President Obama, Wednesday, March 23, 2011.
There was good news for President Obama in a Pew Research Center poll released this week. According to the survey, the president led a generic Republican candidate, 47 percent to 37 percent, when people were asked if they preferred re-electing Obama or electing a Republican.
The bad news for Obama, obviously, is he won't be running against a generic Republican but an actual one.
And who might that be? You'll get little clarity on that from the poll. Among Republicans, former governors Mitt Romney (Massachusetts) and Mike Huckabee (Arkansas) were essentially in a dead heat, at 21 percent and 20 percent, respectively.
But among those respondents who self-identified as members of the Tea Party movement, Romney had a six percentage point lead over Huckabee, 24 percent to 19 percent.
Huckabee, however, had a wide lead over Romney with evangelicals, 29 percent versus 15 percent which isn't a surprise since Huckabee is a former Baptist preacher.
The survey also indicated that Obama had positive re-elect numbers with the all-important bloc of of independent voters, with 40 percent preferring his re-election and 34 percent wanting a Republican elected.
But that lead was half of the 12-percentage point lead Obama had with these voters in November 2008.
For Obama to win re-election, he'll need to do well with independents, certainly significantly better than the Republican nominee. So this is an area that bears watching.
There was also some indication in the survey that the presidential race at this point of the election cycle is just a lot less interesting than people found the 2007-2008 presidential race at the same stage.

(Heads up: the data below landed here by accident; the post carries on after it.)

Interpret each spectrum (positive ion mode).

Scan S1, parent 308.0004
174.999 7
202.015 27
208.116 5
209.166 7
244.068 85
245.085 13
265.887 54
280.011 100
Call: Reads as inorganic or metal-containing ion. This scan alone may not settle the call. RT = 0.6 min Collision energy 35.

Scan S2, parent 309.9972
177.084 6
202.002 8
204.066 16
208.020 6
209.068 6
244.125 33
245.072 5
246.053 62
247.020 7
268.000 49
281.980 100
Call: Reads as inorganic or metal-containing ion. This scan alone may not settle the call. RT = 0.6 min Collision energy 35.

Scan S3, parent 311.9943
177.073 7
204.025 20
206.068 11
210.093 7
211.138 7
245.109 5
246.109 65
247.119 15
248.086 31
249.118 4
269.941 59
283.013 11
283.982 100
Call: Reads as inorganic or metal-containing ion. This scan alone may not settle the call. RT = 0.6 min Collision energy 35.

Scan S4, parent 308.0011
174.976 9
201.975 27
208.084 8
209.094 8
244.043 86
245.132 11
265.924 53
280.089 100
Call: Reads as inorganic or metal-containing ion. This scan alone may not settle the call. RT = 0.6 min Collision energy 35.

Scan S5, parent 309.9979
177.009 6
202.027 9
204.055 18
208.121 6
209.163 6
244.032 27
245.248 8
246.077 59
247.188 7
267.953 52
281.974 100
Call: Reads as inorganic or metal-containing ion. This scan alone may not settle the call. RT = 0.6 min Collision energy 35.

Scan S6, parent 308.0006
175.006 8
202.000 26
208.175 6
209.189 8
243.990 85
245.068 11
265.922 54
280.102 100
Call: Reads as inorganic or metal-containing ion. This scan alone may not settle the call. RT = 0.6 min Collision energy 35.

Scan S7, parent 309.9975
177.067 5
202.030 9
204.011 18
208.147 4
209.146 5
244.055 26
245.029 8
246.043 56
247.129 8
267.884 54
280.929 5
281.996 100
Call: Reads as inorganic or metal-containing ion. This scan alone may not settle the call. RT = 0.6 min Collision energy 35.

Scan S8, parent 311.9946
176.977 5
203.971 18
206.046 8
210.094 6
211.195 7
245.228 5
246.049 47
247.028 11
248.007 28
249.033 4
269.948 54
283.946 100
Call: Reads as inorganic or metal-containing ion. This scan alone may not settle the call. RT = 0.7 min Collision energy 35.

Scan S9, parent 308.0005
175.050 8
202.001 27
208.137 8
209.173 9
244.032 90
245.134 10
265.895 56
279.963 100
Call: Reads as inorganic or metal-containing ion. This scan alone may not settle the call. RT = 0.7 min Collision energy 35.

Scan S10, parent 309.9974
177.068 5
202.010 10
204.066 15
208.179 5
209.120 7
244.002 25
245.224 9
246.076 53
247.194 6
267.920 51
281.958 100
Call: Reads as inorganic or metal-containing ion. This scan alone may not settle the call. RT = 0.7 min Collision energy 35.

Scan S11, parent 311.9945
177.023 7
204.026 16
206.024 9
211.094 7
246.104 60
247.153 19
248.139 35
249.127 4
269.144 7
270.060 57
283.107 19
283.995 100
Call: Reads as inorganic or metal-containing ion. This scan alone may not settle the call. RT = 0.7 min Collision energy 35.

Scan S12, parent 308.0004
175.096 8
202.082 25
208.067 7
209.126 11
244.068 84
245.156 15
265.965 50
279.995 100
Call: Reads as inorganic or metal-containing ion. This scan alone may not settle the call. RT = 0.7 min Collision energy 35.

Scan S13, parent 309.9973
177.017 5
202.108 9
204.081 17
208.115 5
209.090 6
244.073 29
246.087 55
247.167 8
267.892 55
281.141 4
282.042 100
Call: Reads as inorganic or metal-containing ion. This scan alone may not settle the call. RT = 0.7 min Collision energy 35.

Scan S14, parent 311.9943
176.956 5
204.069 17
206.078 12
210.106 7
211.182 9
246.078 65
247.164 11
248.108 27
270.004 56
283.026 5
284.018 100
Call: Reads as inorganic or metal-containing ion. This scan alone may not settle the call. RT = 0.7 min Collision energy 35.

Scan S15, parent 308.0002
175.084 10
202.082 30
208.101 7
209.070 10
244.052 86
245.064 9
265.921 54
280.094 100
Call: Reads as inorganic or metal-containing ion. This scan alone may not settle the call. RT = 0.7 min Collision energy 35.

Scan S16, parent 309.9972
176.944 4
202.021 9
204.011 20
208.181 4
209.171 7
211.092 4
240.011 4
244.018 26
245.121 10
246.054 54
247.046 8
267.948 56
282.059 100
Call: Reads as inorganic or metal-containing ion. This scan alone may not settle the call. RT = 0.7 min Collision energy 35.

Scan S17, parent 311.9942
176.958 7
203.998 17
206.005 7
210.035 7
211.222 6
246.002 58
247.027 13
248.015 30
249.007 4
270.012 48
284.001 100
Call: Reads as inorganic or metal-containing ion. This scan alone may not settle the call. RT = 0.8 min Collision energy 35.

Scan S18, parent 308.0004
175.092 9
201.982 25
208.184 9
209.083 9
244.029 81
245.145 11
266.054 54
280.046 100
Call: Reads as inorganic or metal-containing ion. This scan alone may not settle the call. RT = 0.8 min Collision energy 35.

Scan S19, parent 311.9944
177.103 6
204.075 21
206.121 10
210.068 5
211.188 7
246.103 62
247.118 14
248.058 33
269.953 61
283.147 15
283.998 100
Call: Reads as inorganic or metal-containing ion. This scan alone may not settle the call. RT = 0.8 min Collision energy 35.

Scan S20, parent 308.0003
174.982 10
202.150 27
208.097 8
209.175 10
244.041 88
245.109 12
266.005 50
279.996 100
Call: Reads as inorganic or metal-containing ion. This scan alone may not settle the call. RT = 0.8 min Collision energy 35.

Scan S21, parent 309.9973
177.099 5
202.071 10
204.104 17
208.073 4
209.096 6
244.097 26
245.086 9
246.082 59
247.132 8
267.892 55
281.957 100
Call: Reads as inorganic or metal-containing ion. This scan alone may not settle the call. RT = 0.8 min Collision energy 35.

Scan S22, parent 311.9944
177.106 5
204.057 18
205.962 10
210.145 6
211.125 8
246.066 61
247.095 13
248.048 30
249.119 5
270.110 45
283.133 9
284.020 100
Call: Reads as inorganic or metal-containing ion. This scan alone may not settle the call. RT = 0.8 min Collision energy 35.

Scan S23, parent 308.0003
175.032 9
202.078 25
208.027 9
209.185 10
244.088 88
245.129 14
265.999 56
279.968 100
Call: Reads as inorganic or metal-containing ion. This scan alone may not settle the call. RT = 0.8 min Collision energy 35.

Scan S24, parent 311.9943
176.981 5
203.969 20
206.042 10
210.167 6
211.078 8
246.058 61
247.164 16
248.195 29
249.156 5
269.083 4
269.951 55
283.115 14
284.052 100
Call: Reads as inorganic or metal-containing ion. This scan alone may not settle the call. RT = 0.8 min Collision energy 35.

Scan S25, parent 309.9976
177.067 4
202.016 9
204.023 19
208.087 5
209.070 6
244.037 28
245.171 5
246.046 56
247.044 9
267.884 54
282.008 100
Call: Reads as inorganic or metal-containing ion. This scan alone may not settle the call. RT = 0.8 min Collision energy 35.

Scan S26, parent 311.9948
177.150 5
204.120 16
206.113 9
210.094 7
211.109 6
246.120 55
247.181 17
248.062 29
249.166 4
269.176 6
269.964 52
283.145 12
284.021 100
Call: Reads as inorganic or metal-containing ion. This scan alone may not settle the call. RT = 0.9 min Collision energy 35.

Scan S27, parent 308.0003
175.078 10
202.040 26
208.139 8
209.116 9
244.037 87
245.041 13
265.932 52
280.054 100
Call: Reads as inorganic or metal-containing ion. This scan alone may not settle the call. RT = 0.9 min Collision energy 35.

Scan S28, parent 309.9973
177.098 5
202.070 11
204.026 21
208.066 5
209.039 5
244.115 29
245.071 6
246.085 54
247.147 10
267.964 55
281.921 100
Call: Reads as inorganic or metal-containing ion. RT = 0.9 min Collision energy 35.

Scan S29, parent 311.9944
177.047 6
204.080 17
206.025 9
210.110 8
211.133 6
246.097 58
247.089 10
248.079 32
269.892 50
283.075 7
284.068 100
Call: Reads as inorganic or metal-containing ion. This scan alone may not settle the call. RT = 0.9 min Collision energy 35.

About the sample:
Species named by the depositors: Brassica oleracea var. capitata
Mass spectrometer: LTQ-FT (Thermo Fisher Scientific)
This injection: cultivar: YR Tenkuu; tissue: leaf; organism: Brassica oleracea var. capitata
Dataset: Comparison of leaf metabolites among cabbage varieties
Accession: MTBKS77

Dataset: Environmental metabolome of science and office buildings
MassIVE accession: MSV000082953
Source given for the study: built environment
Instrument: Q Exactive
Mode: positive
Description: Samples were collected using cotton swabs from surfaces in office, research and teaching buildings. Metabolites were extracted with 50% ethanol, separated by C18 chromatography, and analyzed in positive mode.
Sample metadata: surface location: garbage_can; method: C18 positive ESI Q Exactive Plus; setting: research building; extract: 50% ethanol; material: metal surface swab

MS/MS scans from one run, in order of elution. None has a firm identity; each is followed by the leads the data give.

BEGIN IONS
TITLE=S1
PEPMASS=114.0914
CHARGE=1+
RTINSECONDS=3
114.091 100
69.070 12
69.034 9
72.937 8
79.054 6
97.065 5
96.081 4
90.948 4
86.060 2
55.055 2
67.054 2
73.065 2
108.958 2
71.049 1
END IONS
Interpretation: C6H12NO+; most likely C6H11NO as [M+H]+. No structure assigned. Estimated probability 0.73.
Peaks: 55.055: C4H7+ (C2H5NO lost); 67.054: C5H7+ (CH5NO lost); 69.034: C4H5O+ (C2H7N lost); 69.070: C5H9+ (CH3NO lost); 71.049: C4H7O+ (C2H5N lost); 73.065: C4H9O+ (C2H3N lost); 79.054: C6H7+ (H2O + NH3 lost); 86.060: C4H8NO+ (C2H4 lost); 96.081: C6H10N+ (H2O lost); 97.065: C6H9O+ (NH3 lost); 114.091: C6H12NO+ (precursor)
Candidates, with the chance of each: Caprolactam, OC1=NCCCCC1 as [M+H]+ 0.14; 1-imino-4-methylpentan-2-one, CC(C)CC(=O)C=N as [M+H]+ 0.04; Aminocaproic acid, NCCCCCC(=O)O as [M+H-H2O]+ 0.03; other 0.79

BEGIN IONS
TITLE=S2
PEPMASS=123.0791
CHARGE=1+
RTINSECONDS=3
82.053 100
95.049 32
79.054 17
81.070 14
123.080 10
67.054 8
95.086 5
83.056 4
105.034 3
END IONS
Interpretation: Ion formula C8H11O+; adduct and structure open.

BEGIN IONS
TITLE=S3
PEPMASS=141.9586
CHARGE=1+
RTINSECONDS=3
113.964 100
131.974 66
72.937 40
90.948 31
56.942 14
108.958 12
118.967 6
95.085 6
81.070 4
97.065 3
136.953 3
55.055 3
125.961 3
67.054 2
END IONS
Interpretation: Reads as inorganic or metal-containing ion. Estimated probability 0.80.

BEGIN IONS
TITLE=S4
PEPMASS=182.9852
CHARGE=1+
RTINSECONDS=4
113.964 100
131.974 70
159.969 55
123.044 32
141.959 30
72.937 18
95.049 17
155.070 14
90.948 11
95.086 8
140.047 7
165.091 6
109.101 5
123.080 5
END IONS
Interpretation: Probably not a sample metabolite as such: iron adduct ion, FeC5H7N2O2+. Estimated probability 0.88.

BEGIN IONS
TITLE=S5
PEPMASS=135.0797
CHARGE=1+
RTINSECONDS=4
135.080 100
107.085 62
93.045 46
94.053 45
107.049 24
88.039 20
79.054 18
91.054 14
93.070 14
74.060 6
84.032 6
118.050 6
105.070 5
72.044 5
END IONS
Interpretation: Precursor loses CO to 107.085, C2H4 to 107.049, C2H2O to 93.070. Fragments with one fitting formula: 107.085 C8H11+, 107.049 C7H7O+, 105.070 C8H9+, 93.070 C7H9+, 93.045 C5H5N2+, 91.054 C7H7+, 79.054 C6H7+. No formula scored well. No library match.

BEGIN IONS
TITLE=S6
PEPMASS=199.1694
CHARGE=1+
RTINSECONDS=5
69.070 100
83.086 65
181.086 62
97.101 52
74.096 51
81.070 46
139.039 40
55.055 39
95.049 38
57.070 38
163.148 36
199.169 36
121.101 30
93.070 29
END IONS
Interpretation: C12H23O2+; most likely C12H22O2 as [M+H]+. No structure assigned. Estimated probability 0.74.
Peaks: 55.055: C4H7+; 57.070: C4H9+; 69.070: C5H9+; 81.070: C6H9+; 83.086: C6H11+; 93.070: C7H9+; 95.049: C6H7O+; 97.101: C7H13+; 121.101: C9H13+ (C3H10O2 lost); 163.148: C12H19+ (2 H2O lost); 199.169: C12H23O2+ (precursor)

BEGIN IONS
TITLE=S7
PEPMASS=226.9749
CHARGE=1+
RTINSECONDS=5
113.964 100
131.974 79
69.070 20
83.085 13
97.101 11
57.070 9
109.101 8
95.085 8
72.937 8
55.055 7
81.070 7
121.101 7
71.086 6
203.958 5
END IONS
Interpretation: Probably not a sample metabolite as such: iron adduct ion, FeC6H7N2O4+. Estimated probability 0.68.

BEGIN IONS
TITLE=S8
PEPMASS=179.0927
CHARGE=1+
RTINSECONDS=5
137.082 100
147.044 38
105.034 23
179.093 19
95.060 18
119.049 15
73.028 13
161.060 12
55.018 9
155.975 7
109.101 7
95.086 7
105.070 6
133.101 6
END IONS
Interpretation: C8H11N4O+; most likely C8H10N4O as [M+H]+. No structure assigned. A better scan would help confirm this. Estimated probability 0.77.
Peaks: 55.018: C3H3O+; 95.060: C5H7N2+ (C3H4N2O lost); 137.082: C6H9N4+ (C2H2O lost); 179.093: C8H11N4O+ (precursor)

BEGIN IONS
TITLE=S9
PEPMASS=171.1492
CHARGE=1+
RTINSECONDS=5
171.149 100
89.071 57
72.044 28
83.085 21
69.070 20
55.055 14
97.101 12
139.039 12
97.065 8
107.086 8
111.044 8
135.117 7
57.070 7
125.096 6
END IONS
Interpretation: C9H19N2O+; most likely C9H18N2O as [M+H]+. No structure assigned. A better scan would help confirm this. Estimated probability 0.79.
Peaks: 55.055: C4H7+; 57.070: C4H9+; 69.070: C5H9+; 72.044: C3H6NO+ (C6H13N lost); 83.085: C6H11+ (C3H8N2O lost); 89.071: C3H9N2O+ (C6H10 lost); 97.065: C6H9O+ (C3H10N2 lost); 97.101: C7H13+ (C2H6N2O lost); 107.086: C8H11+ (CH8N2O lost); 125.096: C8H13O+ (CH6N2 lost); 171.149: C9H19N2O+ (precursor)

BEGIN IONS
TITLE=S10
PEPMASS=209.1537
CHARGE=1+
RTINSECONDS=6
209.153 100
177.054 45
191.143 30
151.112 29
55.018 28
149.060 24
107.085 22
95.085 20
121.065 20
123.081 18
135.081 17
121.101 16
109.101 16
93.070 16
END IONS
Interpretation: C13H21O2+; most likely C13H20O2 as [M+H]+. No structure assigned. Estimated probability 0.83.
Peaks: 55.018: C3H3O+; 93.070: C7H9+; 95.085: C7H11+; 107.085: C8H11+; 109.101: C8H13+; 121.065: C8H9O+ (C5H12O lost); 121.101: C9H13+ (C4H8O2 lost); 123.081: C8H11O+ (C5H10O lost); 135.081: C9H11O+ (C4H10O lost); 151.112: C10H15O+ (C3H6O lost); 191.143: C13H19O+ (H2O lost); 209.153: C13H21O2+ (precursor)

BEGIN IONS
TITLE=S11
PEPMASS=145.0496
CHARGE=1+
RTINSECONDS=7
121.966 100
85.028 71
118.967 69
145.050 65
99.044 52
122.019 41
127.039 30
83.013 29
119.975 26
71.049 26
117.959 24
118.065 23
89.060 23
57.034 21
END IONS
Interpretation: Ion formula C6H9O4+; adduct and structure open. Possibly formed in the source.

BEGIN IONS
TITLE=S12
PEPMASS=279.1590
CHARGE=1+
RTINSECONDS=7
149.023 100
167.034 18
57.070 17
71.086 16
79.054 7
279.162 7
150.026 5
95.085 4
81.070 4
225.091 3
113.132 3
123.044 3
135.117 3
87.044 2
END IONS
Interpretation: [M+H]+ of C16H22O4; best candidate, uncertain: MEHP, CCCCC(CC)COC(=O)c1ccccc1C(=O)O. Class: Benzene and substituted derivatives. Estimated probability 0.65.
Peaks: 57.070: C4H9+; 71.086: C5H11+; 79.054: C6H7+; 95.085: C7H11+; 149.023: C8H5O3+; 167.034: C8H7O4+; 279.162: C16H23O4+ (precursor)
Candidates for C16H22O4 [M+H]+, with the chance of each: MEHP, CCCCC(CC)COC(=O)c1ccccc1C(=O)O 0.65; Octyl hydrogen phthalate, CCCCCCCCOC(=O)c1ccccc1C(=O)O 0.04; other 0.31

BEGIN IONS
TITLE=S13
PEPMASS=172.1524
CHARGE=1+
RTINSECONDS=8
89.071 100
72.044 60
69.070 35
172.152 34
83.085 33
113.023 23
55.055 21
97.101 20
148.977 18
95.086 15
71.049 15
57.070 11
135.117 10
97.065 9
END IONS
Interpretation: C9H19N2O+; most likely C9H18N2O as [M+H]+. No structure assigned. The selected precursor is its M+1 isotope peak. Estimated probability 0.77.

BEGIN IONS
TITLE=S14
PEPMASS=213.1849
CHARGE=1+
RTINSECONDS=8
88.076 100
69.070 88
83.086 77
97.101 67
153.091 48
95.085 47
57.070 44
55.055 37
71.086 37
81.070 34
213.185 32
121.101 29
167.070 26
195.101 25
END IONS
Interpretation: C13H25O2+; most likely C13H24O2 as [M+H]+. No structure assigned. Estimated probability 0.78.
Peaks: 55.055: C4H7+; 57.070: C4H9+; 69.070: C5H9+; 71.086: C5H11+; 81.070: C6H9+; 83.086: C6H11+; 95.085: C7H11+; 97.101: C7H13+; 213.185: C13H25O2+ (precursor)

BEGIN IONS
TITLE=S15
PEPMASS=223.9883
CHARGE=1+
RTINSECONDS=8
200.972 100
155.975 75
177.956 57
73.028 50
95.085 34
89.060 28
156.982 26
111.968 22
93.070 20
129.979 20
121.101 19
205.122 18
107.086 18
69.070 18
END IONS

At a time when the media and the public are tracking major breaking stories on the international and domestic fronts, the early steps in the 2012 campaign have yet to capture much attention. In early 2007, with nomination fights underway in both parties, coverage was significantly higher.
Interest was higher as well – especially among Democrats – as Obama, an African American, and Hillary Clinton, a woman, proved to be strong contenders for the party's nomination.
While coverage of the presidential campaign accounted for 7% of newshole, on average, during the first 10 weeks of 2007, so far in 2011, campaign news has accounted for just 1% of coverage,
according to the Pew Research Center's Project for Excellence in Journalism.
The public has expressed only modest interest in the 2012 campaign. In a recent News Interest Index survey, conducted March 10-13, 15% of the public said they were following news about the 2012 presidential candidates very closely. During a comparable week in March 2007, 24% said they were following the campaign very closely.